Fort Kochi and Mattanchery in Kochi

A municipal town from 1866 to 1967, Fort Kochi now is one of the three main urban components that constitute the present day City of Kochi in the Indian State of Kerala, the other two being Mattancherry and Ernakulam> In 1967, these three municipalities, along with a few adjoining areas, were amalgamated to form the new Corporation of Kochi. Fort Cochin in mainly occupied by the Anglo Indians and Dutch settlers left behind by the Europeans visitors to this part, and something to be noted is that still the European culture is being followed by in Fort Cochin. Fort Cochin is the home to some of the oldest European architecture in India and has been a significant settlement ever since Cochin Harbour was discovered. Unlike the bustling Ernakulum, Fort Cochin is sleepy and retains a great deal of colonial charm. A day spent wandering the streets of Fort Cochin will be well spent. Some of the important charming eye catching views in Fort Kochi are the Santa Cruz Basilica,Chinese net, waterfront, Dutch Cemetary, Princess Street, St Francis church, Cochin carnival, Jew street, synagogue, Mattancherry Palace etc.

Santa Cruz Basilica The Portugese built Basilica’s 500th anniversary was very recently. With gracious and admiring interiors, Gothic façade with soaring and dazzling spires the Basilica is a charming prayer home. The Dutch catch of Kochi in 1663 resulted in booming of warehouses in places of worships. The irresistible beauty garnered by stained glass and the imposing Caryatids over the confessional boxes might have persuaded the Dutch to spare it. It is located on Rampart Road. Founded soon after the arrival of the first Portuguese visitors to India Located on Rampart Street. Open: 9-1 and 3-5 with Masses at 7 am and 6 pm. Mass on Saturday at 6pm is in English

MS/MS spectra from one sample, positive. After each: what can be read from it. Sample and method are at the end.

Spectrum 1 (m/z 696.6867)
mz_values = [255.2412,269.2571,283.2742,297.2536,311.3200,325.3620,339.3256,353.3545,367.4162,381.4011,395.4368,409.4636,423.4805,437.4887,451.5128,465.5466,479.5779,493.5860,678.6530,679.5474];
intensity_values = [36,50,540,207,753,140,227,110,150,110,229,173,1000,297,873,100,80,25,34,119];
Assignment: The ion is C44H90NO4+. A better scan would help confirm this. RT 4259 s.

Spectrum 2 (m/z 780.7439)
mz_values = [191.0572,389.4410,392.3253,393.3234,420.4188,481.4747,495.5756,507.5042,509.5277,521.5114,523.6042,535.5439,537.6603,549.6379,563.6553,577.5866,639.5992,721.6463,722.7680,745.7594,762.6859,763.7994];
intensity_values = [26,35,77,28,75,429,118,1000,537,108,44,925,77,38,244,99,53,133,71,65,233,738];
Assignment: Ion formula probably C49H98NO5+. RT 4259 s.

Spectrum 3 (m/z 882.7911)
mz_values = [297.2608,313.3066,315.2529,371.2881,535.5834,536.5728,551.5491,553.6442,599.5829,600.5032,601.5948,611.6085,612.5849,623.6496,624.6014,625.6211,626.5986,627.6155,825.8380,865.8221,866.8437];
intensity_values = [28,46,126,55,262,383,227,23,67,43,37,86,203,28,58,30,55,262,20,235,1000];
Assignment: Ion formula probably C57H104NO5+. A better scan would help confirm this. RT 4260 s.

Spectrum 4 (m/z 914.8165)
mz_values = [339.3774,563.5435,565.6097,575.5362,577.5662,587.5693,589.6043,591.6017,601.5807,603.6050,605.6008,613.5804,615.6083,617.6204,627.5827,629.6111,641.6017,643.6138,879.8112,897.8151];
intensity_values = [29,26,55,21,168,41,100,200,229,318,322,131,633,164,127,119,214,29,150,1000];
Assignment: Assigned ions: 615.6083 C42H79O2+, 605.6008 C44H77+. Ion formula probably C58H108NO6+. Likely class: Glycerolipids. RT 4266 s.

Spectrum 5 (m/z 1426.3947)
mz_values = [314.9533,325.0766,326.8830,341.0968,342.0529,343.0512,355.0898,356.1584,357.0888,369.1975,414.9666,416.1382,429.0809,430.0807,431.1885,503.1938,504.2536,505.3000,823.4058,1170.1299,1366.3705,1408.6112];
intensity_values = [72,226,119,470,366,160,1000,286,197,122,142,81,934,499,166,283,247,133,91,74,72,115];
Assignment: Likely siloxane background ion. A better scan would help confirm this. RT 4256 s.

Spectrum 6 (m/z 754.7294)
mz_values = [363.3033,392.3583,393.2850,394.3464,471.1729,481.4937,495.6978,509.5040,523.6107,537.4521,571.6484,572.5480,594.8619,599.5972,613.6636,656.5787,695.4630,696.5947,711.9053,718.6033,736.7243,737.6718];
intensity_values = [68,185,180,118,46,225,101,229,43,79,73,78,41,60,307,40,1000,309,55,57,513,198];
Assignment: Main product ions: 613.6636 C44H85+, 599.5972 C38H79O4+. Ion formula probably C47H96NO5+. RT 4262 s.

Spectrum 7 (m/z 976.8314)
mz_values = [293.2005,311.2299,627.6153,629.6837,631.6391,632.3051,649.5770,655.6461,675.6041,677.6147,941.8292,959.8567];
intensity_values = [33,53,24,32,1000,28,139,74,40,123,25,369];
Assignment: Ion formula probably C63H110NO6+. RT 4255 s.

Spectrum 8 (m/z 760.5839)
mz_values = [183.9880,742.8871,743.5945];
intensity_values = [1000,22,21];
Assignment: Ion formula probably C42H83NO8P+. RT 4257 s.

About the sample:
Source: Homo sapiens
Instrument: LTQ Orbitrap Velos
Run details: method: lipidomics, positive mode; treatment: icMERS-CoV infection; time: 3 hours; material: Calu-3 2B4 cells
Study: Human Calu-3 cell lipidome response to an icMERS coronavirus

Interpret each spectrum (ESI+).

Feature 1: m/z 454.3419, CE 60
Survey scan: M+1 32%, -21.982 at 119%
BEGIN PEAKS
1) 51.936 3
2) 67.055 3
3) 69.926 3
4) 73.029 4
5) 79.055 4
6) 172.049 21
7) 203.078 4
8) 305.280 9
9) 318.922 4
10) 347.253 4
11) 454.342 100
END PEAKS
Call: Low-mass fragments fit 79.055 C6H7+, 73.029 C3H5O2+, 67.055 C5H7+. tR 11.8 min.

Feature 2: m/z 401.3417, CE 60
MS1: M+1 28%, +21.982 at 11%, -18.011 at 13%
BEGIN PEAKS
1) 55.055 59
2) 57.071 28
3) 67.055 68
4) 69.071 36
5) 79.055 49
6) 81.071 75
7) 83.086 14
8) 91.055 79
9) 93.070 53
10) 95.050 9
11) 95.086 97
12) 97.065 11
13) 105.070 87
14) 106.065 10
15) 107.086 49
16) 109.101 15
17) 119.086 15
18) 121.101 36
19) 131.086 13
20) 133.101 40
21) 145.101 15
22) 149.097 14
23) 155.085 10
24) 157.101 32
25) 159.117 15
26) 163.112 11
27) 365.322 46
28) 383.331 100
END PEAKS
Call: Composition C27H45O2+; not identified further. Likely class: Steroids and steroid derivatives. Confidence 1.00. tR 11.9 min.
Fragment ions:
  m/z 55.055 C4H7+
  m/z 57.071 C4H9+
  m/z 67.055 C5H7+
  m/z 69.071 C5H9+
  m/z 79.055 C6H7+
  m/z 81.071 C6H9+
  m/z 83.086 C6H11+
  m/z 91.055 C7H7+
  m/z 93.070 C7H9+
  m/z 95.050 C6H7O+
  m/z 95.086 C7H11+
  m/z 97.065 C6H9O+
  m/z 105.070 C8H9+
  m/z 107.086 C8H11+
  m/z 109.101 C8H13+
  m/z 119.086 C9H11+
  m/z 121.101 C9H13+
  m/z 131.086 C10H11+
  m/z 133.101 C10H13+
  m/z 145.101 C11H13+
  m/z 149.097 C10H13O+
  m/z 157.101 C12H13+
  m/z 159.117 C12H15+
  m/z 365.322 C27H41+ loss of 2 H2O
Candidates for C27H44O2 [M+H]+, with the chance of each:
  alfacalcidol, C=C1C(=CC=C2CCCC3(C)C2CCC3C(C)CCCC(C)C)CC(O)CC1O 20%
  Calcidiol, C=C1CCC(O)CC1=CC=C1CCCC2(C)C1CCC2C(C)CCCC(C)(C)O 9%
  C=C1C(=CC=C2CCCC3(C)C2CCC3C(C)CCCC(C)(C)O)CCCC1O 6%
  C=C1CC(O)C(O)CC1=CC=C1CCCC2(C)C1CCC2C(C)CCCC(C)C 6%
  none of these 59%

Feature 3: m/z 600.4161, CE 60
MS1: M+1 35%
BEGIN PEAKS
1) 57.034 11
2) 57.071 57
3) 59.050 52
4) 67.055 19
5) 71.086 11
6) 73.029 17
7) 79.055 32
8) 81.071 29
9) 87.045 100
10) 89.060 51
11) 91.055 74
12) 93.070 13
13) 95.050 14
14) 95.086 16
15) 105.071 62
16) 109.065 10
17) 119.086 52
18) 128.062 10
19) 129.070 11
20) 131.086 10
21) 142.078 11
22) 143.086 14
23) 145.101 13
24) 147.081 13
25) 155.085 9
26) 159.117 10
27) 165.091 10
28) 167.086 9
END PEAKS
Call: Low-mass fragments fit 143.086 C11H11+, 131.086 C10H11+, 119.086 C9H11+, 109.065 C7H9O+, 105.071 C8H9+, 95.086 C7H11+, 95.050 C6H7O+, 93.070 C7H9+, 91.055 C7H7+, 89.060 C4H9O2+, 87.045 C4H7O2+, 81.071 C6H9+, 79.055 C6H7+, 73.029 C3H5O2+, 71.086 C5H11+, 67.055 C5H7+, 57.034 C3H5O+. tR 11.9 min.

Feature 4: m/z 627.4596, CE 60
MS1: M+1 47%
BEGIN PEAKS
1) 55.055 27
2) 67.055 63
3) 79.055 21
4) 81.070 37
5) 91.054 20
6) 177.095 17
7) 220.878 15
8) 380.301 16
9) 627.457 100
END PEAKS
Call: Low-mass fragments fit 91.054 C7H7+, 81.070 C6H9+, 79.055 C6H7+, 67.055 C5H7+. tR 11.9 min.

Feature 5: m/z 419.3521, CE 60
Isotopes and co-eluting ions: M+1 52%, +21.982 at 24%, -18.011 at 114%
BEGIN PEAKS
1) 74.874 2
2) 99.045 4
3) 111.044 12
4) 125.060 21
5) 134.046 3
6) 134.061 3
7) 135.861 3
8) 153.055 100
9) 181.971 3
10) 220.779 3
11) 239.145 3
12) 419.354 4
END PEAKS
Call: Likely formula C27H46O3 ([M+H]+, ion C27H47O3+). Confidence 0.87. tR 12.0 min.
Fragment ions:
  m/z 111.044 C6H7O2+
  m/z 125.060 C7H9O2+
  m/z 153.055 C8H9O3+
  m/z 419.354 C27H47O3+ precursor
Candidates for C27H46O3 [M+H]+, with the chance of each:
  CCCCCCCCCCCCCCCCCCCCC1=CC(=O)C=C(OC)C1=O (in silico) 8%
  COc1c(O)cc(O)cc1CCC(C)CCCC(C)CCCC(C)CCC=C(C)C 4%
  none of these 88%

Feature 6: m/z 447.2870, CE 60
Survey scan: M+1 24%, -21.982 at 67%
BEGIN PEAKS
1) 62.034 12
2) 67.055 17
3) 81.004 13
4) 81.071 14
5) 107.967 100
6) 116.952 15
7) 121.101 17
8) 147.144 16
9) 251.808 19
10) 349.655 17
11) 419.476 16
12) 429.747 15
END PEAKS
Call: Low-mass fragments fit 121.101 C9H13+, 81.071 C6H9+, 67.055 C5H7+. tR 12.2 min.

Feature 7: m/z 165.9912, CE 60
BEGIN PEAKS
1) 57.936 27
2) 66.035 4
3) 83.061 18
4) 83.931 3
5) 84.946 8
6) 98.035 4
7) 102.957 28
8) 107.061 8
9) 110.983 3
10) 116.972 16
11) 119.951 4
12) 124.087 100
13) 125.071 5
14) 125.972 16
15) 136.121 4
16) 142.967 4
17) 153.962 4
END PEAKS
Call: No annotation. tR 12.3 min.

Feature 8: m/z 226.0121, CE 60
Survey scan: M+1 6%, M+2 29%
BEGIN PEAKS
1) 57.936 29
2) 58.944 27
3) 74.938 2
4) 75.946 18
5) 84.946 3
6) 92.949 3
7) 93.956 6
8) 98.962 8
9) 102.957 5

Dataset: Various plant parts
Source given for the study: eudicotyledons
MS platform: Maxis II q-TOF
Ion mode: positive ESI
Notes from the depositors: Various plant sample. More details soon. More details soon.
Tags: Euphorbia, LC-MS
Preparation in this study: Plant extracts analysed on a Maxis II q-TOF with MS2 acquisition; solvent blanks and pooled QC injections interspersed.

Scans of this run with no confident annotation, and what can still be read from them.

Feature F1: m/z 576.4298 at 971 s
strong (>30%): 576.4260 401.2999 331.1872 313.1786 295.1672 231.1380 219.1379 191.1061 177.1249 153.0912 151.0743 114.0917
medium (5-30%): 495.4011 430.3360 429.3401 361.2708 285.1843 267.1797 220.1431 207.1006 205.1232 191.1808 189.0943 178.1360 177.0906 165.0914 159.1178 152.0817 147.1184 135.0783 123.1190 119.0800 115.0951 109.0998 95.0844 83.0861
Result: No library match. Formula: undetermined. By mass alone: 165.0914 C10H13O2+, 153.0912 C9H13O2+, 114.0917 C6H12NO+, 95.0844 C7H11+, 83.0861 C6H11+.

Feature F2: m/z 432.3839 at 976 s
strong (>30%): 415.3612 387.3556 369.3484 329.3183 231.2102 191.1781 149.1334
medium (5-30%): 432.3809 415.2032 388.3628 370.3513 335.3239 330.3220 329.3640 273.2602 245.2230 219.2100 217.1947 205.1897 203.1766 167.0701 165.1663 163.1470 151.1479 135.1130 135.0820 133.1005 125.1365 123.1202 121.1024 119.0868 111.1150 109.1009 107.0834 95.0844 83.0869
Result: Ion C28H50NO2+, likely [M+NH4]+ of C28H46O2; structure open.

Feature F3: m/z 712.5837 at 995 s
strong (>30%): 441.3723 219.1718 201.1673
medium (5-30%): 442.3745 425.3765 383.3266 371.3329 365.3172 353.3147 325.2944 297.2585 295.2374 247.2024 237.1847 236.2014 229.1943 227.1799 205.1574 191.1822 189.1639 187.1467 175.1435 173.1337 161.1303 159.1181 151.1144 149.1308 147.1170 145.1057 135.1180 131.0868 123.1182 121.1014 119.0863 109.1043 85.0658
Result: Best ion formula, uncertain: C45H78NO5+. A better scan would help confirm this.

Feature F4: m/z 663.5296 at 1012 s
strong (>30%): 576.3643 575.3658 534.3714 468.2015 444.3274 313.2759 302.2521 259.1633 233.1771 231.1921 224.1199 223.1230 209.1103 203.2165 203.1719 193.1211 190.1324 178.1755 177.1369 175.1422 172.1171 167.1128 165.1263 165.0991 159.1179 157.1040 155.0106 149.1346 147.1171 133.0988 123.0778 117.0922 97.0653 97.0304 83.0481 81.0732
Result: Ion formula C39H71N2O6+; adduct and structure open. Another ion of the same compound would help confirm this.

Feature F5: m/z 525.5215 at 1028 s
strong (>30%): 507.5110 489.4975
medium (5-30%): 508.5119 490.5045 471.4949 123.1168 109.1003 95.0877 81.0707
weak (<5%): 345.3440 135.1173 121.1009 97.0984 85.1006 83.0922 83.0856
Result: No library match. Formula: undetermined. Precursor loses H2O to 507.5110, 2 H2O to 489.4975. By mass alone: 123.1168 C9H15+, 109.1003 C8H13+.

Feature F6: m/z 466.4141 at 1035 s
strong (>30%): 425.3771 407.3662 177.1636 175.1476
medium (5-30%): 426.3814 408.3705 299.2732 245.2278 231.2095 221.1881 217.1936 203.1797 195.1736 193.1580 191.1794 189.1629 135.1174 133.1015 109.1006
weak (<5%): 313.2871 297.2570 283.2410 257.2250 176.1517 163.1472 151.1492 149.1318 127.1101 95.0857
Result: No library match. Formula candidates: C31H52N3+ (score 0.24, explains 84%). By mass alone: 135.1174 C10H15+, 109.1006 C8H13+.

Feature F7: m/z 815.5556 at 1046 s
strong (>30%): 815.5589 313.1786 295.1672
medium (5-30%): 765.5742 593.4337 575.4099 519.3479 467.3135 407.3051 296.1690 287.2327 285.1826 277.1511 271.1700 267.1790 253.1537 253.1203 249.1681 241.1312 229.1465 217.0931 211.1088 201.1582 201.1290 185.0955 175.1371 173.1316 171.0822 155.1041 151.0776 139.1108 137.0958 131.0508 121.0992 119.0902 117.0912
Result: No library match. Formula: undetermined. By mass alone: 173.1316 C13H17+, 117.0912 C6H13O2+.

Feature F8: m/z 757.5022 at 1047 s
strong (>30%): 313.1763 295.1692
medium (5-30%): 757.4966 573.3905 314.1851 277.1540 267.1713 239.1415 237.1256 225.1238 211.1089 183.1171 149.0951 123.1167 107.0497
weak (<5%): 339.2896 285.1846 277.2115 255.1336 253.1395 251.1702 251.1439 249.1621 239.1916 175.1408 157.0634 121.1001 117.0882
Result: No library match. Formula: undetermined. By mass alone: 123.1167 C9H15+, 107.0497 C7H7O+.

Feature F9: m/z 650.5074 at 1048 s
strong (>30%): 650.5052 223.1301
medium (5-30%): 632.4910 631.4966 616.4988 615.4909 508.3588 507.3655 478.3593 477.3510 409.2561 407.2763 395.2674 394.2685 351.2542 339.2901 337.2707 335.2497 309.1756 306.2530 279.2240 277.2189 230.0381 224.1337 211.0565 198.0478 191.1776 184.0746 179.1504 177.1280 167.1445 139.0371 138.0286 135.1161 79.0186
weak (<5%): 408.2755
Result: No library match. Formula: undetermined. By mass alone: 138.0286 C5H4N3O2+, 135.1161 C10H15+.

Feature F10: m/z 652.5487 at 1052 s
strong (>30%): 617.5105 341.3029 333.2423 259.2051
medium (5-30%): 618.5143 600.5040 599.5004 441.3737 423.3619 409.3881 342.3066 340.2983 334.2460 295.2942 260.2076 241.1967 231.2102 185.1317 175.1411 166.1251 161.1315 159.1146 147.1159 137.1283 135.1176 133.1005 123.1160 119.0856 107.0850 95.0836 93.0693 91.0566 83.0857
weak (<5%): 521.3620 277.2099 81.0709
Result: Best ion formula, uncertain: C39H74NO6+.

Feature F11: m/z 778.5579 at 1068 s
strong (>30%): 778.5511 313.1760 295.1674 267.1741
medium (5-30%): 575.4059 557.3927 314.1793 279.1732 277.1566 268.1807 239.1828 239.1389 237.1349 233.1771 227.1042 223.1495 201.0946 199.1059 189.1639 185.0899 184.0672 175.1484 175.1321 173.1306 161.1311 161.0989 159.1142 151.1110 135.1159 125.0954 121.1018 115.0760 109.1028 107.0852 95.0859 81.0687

Princess Street: Flower-pot laden windowsills, bronze stucco walls and peeling pastel are the peculiarities of colonial style buildings. See them in Princess Street. Princess Street, a segment of Fort Kochi, revels in moody pastimes. In the morning there is a lovely smell of fresh bread and dont forget to load on Loafer Corner where you can see and be seen.

St Francis Church: Built in timber by Portuguese in 1503, it was overlaid with stone masonry later. Vasco da Gama was cremated here in 1524. His remains were later removed to Lisbon. His tomb, however, still exists. The grave stones were tossed into the walls of the church in 1886. The ‘Doop Book’, that is, old baptism and the marriage register, from 1751 to 1804, kept in the vestry, are the delights of history seekers. A photo copy of the Doop Book is kept outside the vestry to enable interested visitors to glance through. Location: Church Road. Open: 6am - 7pm, Mass at 7.15 am

Dutch Cemetary: Old cemetary for the Dutch settlers and colonists from the 17th to 18th century. Interesting and quiet site for exploring the Fort Cochin history. Location: short walk from the lighthouse.

Waterfront: A little walk-away is Vasco da Gama Square, a narrow promenade running along the beach. Huge cantilevered Chinese Fishing Nets, just before the beach are littered in the water as welcome symbols to the visitors. The Chinese Fishing Nets system works in a systemic way. A bamboo and teak (or any hardwood) contraption with net-spread hanging get pulled down to the water and hauled in with the catch. This is done manually. The catching process is usually in the morning and early evening. The Fort Kochi beach is clean and small. At one end there is a pretty Lighthouse. Recline and relax on the white sand when the eyes will sharp on Lakshadweep bound ships. Lakshadweep gets all the consumer and otherwise goods from the mainland Kochi. Ferry to the distanced sporadic Cherai beach. The receptive white sand there is a luring force to recline, sleep, dance or to football. And swim and sniff. If lucky, dolphins can be spotted. Coconut groves and paddy field across the shore add glamour to this beautiful beach.